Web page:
Samsung has faced a lot of adversity when it comes to getting their fancy new SSDs to consumers. While they’re responsible for producing nearly half of the NAND flash in SSDs sold, they can’t seem to sell their own boxes.
That’s why they’re aiming their sights on the gamer crowd. According to Jim Elliott, Vice President of Memory Marketing for Samsung, “In addition to processing power, advanced graphic cards and high-resolution monitors, gamers want a fast storage drive for reduced loading times and faster game performance. Our 256GB SSD provides much better overall performance than conventional HDDs, as well as longer battery life for the notebook gamer. Clearly, all PC gamers will benefit from the blistering speeds and dazzling photorealism enabled by the Samsung 256GB SSD.”
Sure, the SSDs do cost a pretty penny, but if there’s any crowd that will pay a premium for the latest piece of hardware that will give them a competitive edge, it’s gamers. No official word yet as to when we can expect the adverts.
All of a sudden we feel woefully inadequate waving around our 16GB and 32GB thumb drives. That's because Corsair on Thursday launched what it claims is the the world's fastest high capacity USB flash drive, the 128GB Flash Voyager GT.
"High performance is a key requirement for super-high capacity flash drives, such as the 128GB Voyager GT, simply because it is able to store such a large volume of data," said John Beekley, the VP of Applications at Corsair. "The 128GB Voyager GT is nearly twice as fast as other high-capacity flash drives, which means less time waiting for your music, video, or office files to copy to and from the drive."
According to Corsair, the MLC-based drive can hit read speeds of up to 32MB/s and write speeds of up to 25.6MB/s thanks to the Voyager's dual-controller architecture. The company also says you're more likely to run into bottlenecks with your USB 2.0 bus or OS system overhead before the drive loses its pep.
All that speed and capacity doesn't come cheap, however. The 128GB Voyager GT is available now with a street price of around $400.
A password bug forced Intel to halt shipments of its new 34nm X25-M G2 SSDs after some customers -- including OEM builder Puget Systems -- complained of data corruption if a password is set on the drive in the system BIOS and then is changed or disabled later. Intel was able to hammer out a firmware update that squashes the bug and resume shipments of the new drives.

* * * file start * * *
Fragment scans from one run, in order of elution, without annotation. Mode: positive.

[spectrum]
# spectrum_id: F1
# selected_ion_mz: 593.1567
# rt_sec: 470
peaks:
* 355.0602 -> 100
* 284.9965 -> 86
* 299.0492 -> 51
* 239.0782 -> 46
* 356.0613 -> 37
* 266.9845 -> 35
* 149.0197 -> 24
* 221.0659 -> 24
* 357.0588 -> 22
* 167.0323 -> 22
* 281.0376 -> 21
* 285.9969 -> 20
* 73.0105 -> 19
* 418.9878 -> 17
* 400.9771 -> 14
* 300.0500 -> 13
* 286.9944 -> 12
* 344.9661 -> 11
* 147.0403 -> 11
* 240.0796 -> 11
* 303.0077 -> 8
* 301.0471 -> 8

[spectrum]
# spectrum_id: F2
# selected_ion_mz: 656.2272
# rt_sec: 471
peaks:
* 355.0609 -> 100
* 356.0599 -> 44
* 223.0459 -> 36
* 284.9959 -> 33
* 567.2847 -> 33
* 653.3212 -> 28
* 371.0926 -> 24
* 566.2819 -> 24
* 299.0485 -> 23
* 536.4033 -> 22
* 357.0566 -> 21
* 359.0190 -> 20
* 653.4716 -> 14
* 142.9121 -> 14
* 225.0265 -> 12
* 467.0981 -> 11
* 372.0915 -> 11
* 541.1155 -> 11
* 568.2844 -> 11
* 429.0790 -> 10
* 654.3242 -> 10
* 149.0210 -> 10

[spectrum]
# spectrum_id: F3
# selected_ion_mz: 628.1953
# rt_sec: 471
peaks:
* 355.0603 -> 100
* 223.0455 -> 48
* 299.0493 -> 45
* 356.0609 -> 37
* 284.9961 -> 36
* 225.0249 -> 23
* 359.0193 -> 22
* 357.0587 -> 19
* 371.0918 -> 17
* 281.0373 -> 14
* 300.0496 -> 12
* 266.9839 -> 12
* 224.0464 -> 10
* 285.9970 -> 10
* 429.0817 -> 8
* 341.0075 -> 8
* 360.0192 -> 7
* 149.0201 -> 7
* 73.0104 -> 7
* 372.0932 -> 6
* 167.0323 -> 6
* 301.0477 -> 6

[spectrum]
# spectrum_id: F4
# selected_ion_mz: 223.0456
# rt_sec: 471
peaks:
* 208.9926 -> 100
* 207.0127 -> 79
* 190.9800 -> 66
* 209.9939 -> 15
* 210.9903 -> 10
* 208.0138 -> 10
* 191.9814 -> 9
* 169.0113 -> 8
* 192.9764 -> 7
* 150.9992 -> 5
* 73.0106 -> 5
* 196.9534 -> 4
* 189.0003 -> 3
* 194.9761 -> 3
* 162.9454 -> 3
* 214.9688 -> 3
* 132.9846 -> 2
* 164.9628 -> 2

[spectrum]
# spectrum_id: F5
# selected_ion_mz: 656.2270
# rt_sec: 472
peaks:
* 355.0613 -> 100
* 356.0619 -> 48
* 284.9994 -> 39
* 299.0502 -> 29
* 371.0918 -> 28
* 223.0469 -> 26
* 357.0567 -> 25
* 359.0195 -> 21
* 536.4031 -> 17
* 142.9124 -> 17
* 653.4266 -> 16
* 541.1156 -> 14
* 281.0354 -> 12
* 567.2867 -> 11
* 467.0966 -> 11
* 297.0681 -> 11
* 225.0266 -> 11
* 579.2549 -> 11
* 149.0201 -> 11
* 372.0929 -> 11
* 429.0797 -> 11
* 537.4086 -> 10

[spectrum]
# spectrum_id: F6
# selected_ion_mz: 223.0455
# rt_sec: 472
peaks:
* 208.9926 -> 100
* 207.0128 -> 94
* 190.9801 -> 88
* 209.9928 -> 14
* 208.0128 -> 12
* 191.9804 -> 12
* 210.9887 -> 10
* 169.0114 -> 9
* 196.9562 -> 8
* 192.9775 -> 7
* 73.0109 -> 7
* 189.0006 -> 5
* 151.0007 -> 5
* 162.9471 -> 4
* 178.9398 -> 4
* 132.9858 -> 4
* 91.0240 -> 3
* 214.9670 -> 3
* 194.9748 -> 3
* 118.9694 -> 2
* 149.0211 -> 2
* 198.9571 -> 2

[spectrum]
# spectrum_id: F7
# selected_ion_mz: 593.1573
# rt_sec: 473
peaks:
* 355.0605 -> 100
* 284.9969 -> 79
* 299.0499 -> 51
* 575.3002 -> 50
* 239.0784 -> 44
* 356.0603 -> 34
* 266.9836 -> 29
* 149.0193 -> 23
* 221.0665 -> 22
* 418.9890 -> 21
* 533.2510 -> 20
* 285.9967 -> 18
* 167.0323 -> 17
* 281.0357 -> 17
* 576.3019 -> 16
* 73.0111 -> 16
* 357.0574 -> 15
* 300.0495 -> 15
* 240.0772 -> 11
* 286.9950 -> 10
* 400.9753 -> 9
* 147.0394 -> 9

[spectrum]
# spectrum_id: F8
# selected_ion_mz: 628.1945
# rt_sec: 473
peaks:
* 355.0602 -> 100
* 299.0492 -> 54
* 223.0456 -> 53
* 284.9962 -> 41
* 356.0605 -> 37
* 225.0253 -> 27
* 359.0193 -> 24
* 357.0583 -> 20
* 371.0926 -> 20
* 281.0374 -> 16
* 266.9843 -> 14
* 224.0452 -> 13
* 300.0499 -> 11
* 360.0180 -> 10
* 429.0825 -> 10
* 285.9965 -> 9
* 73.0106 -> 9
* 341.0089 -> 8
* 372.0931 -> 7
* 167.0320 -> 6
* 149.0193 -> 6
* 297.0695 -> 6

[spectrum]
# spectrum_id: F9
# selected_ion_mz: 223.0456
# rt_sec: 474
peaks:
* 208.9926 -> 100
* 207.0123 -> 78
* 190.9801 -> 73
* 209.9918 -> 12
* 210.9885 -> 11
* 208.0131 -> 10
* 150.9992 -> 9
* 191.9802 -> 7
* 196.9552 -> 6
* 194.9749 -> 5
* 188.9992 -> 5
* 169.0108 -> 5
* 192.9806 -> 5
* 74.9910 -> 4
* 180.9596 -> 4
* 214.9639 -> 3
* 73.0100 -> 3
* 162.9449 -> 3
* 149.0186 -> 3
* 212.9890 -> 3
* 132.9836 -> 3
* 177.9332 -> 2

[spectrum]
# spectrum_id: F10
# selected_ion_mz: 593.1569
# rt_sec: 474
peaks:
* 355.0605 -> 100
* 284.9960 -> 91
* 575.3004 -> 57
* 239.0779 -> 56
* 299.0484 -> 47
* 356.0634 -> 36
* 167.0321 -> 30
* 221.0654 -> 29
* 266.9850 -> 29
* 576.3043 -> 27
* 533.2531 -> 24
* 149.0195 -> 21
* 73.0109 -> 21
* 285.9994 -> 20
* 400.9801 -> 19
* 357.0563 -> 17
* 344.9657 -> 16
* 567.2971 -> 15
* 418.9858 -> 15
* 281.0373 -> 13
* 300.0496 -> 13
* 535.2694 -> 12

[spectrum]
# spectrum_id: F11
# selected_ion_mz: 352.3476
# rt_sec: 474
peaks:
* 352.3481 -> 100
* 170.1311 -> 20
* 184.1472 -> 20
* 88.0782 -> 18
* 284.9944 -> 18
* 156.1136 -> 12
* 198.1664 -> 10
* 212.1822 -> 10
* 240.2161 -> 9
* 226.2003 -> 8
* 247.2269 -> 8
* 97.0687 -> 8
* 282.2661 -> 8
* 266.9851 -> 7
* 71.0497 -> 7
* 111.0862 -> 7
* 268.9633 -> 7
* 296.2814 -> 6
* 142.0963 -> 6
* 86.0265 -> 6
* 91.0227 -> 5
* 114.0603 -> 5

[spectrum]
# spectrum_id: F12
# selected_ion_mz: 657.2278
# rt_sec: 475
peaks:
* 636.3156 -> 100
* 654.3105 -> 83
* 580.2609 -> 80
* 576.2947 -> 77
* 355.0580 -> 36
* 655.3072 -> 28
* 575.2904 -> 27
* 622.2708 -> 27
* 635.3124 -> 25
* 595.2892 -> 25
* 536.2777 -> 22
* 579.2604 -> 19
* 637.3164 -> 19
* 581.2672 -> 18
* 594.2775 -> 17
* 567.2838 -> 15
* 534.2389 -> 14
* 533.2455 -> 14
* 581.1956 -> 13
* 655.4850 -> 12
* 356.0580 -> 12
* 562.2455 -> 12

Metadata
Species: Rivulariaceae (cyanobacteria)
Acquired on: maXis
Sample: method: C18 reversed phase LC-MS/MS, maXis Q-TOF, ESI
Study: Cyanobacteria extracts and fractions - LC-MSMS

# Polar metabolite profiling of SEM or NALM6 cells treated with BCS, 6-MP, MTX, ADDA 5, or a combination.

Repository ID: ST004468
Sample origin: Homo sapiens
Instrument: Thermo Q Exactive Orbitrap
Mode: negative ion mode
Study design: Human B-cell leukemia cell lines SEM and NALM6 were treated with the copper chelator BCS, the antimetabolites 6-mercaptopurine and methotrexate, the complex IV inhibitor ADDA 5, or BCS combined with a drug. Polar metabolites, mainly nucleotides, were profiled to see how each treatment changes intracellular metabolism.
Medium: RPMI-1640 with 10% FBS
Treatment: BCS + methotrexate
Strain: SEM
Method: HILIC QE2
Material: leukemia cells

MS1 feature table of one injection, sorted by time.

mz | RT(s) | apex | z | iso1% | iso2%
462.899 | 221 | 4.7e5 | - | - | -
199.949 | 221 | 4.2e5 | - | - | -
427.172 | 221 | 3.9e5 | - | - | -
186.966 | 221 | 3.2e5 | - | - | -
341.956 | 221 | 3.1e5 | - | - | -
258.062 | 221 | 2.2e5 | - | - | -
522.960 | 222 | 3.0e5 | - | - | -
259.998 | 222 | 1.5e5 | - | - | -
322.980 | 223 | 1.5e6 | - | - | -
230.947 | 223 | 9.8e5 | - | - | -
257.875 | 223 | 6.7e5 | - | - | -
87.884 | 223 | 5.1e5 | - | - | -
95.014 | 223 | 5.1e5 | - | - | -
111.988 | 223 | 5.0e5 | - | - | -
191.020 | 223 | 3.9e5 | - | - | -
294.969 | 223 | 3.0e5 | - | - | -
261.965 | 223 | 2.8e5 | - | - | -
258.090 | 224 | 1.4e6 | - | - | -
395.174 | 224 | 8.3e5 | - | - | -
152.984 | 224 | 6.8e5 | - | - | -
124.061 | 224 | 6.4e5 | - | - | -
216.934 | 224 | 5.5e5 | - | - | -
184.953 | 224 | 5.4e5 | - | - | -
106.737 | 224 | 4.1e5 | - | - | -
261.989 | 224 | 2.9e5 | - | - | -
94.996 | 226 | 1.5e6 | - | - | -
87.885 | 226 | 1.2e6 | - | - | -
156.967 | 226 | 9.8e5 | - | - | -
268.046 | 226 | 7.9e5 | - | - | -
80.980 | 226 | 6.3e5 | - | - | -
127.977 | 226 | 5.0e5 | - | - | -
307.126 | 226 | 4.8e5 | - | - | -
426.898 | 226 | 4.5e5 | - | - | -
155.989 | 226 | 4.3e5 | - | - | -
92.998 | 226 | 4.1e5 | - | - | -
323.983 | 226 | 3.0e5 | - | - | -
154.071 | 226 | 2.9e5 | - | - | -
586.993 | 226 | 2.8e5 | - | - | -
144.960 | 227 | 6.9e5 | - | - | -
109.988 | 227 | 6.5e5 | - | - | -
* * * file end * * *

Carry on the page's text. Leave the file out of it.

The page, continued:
For those who purchased one of the potentially faulty drives before they were pulled, Intel has posted the firmware update to its website. The firmware applies to both the X25-M and X18-M SSDs on 50nm (black case, G1) and 34nm (silver case, G2), however there are some issues with the latest firmware.
According to Intel, some Nvidia chipset-based systems, including Macs, will not recognize an Intel SSD. The solution? Install the SSD in a different system to update the firmware and then reinstall in the Nvidia rig. Other potential roadblocks include a "known website compatibility" issue with Apple Safari (Intel recommends running Firefox to download the update), and the Firmware update Tool does not support updating SSDs in systems running RAID.
Intel and Micron have developed a new 34nm NAND flash memory technology that is capable of 3 bits per cell, which allows for greater density than the standard 2 bits per cell technology currently in use, the two companies announced this week.. According to Micron, this will pave the way for high-capacity USB flash drives.
Micron also said the technology isn't yet as reliable as flash memory based on 2 bits per cell technology. Because of this, the 3 bits per cell chips will only be used in the manufacturer of flash drives that don't require the data storage reliability of an SSD.
"The chip is not for all markets," claims Jim Handy of semiconductor market researcher Objective Analysis. "The companies explained that they need more experience in production volumes before they will be confident to position it as a chip suitable for the high-write environment of the SSD."
Micron said the chips will be in mass production in the fourth quarter.
Active Media Products, makers of the World Wildlife Fund (WWF) Penguin and Panda USB drives, has added to its Penguin line with a bootable Linux USB (BLU) drive that the company says is compatible with Windows 7.
"These bootable Linux USB drives are handy for users who need flexibility in an OS, and will be an invaluable tool for disaster recovery and system maintenance," Active Media stated in a press release.
Designed in the likeness of an emperor penguin with "exacting detail," the new drives come in 1GB, 2GB, 4GB, 8GB, and 16GB capacities, each one pre-loaded with the full installation of Ubuntu Linux 9.0.4., which occupies about 700MB of space.